To Life

A brave man turns his loss to everybody's gain.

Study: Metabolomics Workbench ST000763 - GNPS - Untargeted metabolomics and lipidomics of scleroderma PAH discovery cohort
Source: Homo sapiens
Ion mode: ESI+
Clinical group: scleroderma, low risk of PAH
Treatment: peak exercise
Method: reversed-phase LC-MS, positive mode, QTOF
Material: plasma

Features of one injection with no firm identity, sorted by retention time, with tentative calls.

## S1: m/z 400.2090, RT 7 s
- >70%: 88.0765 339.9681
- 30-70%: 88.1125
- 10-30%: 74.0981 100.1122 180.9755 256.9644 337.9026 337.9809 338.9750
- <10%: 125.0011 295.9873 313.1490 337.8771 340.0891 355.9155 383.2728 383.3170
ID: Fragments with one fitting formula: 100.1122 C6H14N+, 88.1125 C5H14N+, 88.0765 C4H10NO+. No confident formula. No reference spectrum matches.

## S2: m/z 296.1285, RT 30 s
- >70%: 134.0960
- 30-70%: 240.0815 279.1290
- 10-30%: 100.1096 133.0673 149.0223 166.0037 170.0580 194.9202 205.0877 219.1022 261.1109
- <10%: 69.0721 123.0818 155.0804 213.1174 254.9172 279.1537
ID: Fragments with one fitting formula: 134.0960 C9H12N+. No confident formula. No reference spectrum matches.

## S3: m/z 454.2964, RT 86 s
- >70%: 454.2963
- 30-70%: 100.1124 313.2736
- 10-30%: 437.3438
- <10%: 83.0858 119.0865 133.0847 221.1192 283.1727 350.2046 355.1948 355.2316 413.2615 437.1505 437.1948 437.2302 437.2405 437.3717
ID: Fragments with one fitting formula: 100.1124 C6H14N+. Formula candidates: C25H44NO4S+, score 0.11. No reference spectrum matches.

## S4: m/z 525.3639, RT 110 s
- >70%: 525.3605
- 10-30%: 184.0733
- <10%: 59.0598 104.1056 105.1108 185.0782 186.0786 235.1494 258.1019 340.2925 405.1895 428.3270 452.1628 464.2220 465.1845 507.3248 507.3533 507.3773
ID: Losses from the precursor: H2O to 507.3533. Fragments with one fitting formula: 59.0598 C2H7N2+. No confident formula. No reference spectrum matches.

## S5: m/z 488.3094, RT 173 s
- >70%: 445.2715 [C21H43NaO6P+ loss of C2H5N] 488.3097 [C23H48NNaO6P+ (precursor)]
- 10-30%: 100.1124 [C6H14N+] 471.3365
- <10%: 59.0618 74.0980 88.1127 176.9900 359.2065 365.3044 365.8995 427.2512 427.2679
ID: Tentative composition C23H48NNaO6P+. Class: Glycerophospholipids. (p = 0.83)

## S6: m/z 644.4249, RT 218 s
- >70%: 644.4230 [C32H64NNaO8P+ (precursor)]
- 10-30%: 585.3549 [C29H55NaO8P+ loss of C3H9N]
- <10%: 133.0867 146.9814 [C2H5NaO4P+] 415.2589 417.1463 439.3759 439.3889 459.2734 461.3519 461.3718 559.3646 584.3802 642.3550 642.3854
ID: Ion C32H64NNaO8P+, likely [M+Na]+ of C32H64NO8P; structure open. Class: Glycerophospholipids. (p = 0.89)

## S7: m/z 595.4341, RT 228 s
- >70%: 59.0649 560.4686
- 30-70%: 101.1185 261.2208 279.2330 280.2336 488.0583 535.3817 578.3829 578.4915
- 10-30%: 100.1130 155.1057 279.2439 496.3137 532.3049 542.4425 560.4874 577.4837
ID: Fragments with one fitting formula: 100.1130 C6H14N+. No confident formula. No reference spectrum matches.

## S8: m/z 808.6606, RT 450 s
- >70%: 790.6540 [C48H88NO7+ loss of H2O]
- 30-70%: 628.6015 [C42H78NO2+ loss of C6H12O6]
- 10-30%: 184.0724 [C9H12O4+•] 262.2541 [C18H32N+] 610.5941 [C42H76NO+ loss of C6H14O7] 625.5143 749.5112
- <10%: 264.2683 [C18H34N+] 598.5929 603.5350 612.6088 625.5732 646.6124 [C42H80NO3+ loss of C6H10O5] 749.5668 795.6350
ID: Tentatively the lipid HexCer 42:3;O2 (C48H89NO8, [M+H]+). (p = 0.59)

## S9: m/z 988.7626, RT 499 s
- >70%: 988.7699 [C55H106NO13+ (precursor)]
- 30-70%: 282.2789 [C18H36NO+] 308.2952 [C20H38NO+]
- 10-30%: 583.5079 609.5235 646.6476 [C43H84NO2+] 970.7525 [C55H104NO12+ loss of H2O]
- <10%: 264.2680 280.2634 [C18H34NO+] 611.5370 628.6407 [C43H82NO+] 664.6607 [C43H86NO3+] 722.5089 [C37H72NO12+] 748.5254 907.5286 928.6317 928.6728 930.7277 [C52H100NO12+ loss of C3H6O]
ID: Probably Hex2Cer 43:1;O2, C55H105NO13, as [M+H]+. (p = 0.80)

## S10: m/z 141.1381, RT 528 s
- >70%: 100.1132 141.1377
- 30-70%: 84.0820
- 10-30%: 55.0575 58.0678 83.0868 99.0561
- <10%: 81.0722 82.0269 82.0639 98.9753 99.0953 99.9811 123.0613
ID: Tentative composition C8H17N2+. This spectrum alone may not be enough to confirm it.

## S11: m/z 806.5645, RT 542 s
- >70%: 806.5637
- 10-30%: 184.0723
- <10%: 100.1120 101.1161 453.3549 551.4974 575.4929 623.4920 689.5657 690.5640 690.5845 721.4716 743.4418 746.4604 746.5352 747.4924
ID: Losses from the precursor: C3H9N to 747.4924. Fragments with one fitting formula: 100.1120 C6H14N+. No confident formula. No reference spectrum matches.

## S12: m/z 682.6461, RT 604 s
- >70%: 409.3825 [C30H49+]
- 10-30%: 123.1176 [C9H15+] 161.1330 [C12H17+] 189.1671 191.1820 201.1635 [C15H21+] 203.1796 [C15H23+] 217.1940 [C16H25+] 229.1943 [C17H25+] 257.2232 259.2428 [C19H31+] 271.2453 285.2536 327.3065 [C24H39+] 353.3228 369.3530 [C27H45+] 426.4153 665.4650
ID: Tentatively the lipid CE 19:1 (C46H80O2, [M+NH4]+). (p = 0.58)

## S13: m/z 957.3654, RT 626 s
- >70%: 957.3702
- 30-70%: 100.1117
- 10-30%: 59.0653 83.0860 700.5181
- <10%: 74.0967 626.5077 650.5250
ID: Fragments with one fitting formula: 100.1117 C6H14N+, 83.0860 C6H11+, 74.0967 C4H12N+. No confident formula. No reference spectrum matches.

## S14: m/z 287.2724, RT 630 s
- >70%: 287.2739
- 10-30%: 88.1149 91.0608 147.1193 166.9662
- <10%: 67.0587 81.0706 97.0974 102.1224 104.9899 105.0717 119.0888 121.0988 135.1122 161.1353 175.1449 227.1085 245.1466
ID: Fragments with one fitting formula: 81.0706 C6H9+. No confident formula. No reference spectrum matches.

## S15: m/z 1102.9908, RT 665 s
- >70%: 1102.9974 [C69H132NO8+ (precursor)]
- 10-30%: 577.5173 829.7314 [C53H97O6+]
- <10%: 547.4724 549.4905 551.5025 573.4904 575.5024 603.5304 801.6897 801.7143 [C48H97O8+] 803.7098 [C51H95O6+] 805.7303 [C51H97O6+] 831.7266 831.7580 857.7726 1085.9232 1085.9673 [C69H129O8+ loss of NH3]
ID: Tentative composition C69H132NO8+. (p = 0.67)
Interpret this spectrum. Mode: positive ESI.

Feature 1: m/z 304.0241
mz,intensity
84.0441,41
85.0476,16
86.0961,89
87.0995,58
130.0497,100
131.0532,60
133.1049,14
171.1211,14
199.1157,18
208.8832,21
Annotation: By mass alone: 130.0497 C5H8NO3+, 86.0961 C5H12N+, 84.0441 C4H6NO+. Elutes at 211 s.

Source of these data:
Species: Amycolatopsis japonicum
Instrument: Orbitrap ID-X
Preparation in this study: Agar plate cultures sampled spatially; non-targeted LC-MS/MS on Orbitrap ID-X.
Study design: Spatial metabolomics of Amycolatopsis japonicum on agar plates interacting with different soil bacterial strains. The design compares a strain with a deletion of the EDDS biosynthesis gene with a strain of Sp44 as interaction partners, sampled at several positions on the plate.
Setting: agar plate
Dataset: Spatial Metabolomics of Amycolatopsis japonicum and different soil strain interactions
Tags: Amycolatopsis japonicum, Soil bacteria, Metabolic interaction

What Thomas Soukakos is doing with his new Capitol Hill cafe/deli/market is unusual for Seattle and a real statement of faith in the universe. So this won't be an ordinary food review. In January 2002, Soukakos owned El Greco on Broadway. A few years before, he had met Carol and it was instant love, especially poignant for a man who'd gone into middle age without finding Her. But he found her (he was engaged to someone else at the time, but this was different) and she found him (she walked into his restaurant one day and applied to be a pastry chef), and they had a child named Alexander in 2001. That's when all hell broke loose. Carol became massively depressed following Alexander's birth—postpartum depression—and despite Soukakos' efforts to get her help, she committed suicide (a day after finally being given a prescription for Prozac), leaving Soukakos alone, shattered, and with a young baby to care for. (Carol Smith detailed his and Carol's story in an excellent 2003 Seattle Post-Intelligencer article.) Soon after, he sold El Greco to a customer because everything about the place "reminded me of her, everything," he says. "She created so many of the dishes there." He took the next year off from work and raised his son and slowly went about putting together Vios—it's not Greek just for "life" but "my everything," "my soul," which is very good news for Capitol Hill, as it could use a little after losing Cassis last month. in a former market at the corner of 19th Avenue East and Aloha Street, Soukakos, along with help from many friends, has created a truly unique dining space. It's more community center than a typical American restaurant, somewhat along the lines of old-fashioned European markets. There are long Russian pine tables, intended to compel customers to dine together even if they don't know one another. There is a deli case filled with hummus and pastries and Greek cheeses. Across the room are bottles of wine, not a one over $14; the idea being that people will actually have an affordable bottle of wine with their meal. Bon chance finding a bottle at that price in most cafes in town. Aside from Soukakos, the determined man with the sad eyes working behind the counter, Vios features a children's play area—don't think Chuck E. Cheese's—and baskets filled with organic produce (plum tomatoes and citrus, for example) and breads from Tall Grass Bakery (which typically only sells to the trade). On the walls are black-and-white photos of gleeful children, including one of Alexander. The trouble with many Greek restaurants in this country is that they are awful—greasy moussaka, chalky feta cheese. I still have horrific memories of my college years in Salt Lake City and the city's collection of lousy Greek cafes. Soukakos' cafe isn't like the cafes of my nightmares—Greek is more its central emotional core than its culinary road map, and the execution of dishes is way above cafe norms. The focus here is on sandwiches, and after a few visits, my semiprofessional opinion is that they are well worth driving over the hump of Capitol Hill to the sleepy neighborhood on East 19th, now home to three of the city's best eateries (Monsoon, Kingfish, and Vios). I had a succulent Maltese hobza ($7.50)—seared tuna belly (the best tuna meat) with tomatoes, capers, and mint. And I had a fennel-braised pork sandwich ($6.75), subtle and overpowering at once; if you have a thing for pork, this is your dream sandwich. There is a lamb burger—proving Vios' Grecian roots—and a roasted eggplant sandwich as well. Every item on the short menu promises well and delivers on its promise. Overall, not only is this an interesting cafe/deli/market, it's a statement by a man who refuses to give up on a life that could've gone straight down the sewer pipe. But then Soukakos comes from Sparta, the most hard-assed region of Greece. In Greek legend, babies who cried were tossed from cliffs into the sea. At Vios, kids are integral to the place's mood and neighborhoody hubbub where strangers actually talk to one another and Seattle, for a moment at least, doesn't seem quite so chilly. It'll get even warmer when Soukakos adds a dinner menu later this month and will stay open until 8:30 p.m. pdawdy@seattleweekly.com Vios, 903 19th Ave. E., 206-329-3236, CAPITOL HILL. 8:30 a.m.–4 p.m. Tues.–Sat.

 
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